- by Rev. Kathryn Johnson -
I don’t know that I have ever officiated at a wedding where the groom cried from the beginning of the ceremony ‘til the end. And to be fair, at this wedding, only one of the two grooms actually cried throughout the entire service. The other groom only cried occasionally getting a little choked up during the vows and shedding some tears during the exchange of rings.
The wedding of David Shumate and Andy Ragland was an incredibly joy-filled celebration of a relationship between two men who have loved one another faithfully and tenderly for 26 years and have longed to have that love recognized by the state and blessed by the church which they have attended and supported all these years.
The Rev. Bruce Robbins and I had the privilege of officiating at the wedding of these two precious men on September 1st in the midst of the ChurchQuake convocation sponsored by the Reconciling Ministries Network where over 500 United Methodists gathered for four days in Chevy Chase, Maryland.
Performing wedding ceremonies was not the focus of the convocation; indeed, there were only two such services and they were small affairs performed in a lovely outdoor gazebo tucked into a courtyard between the buildings of the center where the convocation took place. The theme of the convocation, “Embracing Freedom”, included a wonderful range of worship services, Bible study, plenary sessions, workshops and visits to sites throughout the Washington area.
Among the things we celebrated was the tide of marriage equality that is sweeping across our country. Since the convocation was being held in Maryland, one of the states where same-sex marriage is now legal, the invitation had gone out to let participants know that if any same-sex couples were interested in exploring having a marriage ceremony while in Maryland they should visit the ChurchQuake website where they would find details concerning appropriate premarital preparations with their pastor, and about securing a Maryland marriage license.
And so it was that David and Andy who had already registered to attend the convocation and who have been part of the Reconciling Movement for years realized that here was an opportunity, after 26 years together, to finally get married and to do so, albeit not with their local church family, with their larger, extended “reconciling church family.” David and Andy had actually applied for a marriage license in West Virginia some years ago and the case made it all the way up to the State Supreme Court before being denied. Arriving in time to qualify for the 48 hour waiting period in Maryland they had no such problem in Maryland.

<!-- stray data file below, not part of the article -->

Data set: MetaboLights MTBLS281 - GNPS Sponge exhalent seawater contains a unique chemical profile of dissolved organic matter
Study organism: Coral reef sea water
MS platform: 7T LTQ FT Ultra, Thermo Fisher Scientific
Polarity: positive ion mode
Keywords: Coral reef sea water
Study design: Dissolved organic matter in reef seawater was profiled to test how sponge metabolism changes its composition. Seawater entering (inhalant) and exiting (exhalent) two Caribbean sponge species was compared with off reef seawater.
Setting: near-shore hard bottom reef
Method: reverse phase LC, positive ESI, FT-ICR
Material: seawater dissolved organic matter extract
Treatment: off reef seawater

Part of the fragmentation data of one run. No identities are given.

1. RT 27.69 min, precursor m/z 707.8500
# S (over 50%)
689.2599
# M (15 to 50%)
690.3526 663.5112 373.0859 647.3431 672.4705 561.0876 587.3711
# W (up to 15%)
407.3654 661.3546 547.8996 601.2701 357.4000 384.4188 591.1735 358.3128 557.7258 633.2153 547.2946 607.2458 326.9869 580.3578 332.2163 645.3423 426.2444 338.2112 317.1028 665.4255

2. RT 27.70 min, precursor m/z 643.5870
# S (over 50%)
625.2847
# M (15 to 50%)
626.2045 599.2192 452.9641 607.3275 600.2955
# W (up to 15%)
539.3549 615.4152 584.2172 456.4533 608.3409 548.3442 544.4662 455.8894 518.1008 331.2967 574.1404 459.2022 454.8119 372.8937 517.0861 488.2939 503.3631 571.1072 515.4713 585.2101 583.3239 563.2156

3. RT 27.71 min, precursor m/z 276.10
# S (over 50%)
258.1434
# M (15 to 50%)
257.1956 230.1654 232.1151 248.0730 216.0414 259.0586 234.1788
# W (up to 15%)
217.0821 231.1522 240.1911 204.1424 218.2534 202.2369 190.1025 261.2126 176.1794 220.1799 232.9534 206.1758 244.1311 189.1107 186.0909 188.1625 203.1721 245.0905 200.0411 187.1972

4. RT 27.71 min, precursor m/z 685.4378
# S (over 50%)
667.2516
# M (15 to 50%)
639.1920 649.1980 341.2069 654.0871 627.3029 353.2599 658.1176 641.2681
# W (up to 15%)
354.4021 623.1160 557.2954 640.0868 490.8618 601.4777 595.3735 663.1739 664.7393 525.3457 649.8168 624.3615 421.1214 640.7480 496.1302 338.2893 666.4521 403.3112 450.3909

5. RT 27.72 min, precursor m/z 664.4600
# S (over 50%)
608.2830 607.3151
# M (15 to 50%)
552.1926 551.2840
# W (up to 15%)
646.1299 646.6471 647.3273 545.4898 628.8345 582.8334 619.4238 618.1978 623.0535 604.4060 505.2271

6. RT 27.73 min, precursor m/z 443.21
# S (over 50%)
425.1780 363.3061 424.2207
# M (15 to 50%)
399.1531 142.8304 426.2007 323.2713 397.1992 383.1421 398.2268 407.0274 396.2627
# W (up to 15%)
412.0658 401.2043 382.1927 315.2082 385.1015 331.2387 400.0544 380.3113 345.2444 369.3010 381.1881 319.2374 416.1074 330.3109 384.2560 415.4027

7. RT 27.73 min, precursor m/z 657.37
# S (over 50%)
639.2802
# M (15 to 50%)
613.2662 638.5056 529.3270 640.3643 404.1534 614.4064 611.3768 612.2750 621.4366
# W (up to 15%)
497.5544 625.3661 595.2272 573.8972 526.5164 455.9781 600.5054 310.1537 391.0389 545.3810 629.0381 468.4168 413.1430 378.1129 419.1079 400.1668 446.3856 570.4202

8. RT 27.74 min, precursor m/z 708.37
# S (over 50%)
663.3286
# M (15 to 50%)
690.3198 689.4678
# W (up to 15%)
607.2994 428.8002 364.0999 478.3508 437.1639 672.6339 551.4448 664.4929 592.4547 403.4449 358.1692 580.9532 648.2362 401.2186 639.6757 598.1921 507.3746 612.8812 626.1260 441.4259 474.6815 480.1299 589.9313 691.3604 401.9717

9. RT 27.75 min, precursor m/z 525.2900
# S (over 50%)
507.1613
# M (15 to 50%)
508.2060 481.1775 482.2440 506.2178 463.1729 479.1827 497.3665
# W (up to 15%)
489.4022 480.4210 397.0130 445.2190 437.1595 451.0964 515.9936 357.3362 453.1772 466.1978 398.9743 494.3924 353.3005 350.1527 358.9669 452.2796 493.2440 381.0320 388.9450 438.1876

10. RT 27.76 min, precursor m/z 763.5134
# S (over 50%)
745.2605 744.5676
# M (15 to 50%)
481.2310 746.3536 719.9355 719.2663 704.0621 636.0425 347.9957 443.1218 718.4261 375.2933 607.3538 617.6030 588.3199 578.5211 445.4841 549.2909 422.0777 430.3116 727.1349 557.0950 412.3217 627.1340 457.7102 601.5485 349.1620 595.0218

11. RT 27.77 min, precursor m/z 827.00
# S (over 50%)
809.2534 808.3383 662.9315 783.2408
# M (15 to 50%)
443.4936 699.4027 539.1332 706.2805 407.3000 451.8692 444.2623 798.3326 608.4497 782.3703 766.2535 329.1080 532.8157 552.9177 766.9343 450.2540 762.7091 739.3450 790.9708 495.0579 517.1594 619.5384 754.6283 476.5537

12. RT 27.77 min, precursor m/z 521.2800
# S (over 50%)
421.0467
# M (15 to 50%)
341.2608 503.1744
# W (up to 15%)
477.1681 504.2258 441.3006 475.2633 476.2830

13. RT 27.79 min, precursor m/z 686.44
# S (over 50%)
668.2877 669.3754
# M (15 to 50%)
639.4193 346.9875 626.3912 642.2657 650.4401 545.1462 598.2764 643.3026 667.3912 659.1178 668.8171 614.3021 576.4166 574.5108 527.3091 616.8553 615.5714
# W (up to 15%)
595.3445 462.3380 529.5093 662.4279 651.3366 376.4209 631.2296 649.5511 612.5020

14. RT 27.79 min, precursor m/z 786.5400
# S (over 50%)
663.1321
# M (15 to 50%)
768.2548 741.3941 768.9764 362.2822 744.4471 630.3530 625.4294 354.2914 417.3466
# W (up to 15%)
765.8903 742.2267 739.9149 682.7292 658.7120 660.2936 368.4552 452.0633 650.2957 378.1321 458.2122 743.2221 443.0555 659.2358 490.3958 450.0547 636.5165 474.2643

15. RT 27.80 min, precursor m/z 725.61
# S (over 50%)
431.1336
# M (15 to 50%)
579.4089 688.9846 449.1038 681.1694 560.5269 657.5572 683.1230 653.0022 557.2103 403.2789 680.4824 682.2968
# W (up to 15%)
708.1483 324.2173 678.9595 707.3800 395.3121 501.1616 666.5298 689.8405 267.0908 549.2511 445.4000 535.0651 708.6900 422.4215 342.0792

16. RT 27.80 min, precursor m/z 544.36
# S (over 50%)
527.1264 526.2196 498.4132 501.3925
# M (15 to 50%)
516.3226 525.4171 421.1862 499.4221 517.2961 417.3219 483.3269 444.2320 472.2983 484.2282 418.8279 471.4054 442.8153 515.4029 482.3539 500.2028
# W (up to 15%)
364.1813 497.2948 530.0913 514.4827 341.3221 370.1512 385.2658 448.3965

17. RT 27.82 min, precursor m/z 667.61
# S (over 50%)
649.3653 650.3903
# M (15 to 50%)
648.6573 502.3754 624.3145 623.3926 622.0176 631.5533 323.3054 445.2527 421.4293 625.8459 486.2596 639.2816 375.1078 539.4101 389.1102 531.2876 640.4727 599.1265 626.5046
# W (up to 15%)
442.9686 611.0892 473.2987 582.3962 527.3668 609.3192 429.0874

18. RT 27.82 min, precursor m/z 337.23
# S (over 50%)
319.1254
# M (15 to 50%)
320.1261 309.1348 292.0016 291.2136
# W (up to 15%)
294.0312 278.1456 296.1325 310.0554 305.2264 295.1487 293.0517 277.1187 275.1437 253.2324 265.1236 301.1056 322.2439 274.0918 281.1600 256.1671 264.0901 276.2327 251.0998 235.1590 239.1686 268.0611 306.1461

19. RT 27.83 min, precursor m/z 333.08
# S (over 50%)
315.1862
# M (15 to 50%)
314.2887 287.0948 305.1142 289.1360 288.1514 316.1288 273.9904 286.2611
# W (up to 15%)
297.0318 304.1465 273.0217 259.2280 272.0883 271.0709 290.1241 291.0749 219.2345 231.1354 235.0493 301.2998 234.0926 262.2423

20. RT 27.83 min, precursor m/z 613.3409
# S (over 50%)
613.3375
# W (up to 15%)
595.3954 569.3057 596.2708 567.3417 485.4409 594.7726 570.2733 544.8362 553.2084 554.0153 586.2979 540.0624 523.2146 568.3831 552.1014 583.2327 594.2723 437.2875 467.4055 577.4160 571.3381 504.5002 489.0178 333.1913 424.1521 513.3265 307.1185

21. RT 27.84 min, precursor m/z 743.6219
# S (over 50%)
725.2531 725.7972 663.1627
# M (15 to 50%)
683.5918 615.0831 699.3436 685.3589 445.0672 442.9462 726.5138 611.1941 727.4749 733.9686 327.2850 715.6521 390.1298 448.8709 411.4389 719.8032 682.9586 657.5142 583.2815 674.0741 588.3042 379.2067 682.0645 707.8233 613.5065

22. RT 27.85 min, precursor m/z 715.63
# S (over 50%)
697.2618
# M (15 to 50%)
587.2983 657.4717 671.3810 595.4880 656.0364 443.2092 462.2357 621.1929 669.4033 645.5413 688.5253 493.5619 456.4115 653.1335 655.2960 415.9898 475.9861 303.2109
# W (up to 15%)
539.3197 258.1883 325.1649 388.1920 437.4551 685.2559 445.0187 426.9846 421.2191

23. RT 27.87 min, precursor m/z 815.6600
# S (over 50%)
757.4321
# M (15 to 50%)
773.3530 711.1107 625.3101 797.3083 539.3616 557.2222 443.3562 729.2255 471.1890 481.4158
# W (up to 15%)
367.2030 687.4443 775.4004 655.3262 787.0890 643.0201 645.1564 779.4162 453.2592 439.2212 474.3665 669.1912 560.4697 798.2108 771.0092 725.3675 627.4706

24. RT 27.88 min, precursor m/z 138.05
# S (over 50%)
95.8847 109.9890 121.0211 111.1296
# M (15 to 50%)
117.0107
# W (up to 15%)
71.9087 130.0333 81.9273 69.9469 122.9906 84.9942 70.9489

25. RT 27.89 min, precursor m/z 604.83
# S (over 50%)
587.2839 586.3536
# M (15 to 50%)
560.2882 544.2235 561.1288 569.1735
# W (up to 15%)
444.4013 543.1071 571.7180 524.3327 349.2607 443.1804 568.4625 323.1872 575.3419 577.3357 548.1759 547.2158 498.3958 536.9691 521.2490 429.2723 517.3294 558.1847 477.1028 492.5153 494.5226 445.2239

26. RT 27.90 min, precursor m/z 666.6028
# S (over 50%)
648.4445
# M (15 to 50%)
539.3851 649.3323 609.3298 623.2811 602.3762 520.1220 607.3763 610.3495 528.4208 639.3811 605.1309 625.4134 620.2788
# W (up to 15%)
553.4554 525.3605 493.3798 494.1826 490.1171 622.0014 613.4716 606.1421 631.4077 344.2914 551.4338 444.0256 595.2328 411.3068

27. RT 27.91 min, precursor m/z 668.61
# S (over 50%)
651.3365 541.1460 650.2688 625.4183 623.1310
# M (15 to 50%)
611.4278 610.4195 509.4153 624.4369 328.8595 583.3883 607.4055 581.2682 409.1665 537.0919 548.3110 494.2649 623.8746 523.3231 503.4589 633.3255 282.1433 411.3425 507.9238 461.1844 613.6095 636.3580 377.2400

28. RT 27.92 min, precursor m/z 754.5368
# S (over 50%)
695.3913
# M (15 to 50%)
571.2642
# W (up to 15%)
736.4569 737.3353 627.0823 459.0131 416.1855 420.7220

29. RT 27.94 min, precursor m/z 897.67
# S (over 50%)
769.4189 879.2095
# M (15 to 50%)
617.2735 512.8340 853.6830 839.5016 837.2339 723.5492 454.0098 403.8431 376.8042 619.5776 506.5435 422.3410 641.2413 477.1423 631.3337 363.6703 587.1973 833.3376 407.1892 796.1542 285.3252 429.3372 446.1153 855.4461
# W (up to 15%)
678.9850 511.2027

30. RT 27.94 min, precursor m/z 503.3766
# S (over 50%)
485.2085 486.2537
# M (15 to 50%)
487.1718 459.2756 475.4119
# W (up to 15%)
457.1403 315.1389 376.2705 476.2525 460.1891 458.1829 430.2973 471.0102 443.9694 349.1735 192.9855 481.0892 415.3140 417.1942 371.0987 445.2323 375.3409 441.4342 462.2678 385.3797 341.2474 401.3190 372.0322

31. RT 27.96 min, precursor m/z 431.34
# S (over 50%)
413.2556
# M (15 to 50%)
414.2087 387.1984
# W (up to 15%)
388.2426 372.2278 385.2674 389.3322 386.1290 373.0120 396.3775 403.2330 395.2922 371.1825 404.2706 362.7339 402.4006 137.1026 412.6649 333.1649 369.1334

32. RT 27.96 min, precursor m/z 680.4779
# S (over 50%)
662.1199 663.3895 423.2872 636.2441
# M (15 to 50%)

I could not have been more pleased when I was asked to co-officiate at the wedding. I first met David and Andy 15 years ago when I was serving as the Executive Director of the Methodist Federation for Social Action (MFSA) and we held a board meeting in their home town of Charleston, West Virginia. We had 50 people on our board at that time, we met for four days, and the local MFSA chapter was expected to house and feed us, no small feat for a small chapter like that in West Virginia! The chapter, including David and Andy, extended amazing hospitality. In addition to feeding and housing us in the homes of church members we were invited to join with members of the church as they participated in a rally at the State House where people were expressing their concern about mountaintop removal mining. As we marched the short distance from the church to the State House I still recall the shouts going up from the crowd that had already gathered. “Here come the Methodists!!” David and Andy were, and continue to be, very active members of the United Methodist Church in Charleston and are very active reaching out and caring about the community around them.
The generosity, hospitality and gentle spirit that I experienced in my first encounter with David and Andy fifteen years ago shone through again as we reunited to plan and then celebrate their wedding. All four of us, David, Andy, Bruce and I could not stop smiling, and yes, crying, throughout the service.
When I was ordained an elder in the United Methodist Church in 1985 I felt a great sense of unease at holding my clergy orders in a church that openly discriminated against gay and lesbian persons. That unease has grown in intensity over the years and has been agonizing much of the time. When same-sex marriage became legal in the District of Columbia three years ago I joined with a number of other colleagues and lay people in deciding that we could no longer live with that contradiction. With the decision not to discriminate, but to offer to minister equally to all couples prepared to marry, has come an amazing freedom. Indeed, I believe it is with this decision that I have truly and fully accepted the authority that was conferred upon me at the time of my ordination.
In the ordination service the following prayer is said:
Gracious God, give to these your servants the grace and power they need to serve you in this ministry so that your people may be strengthened and your name glorified in all the world.
In David and Andy’s marriage grace abounds. Stepping into the sunlight of openness, God’s people are strengthened. Claiming the power to refuse to discriminate, God’s name is glorified. Thanks be to God.
. . .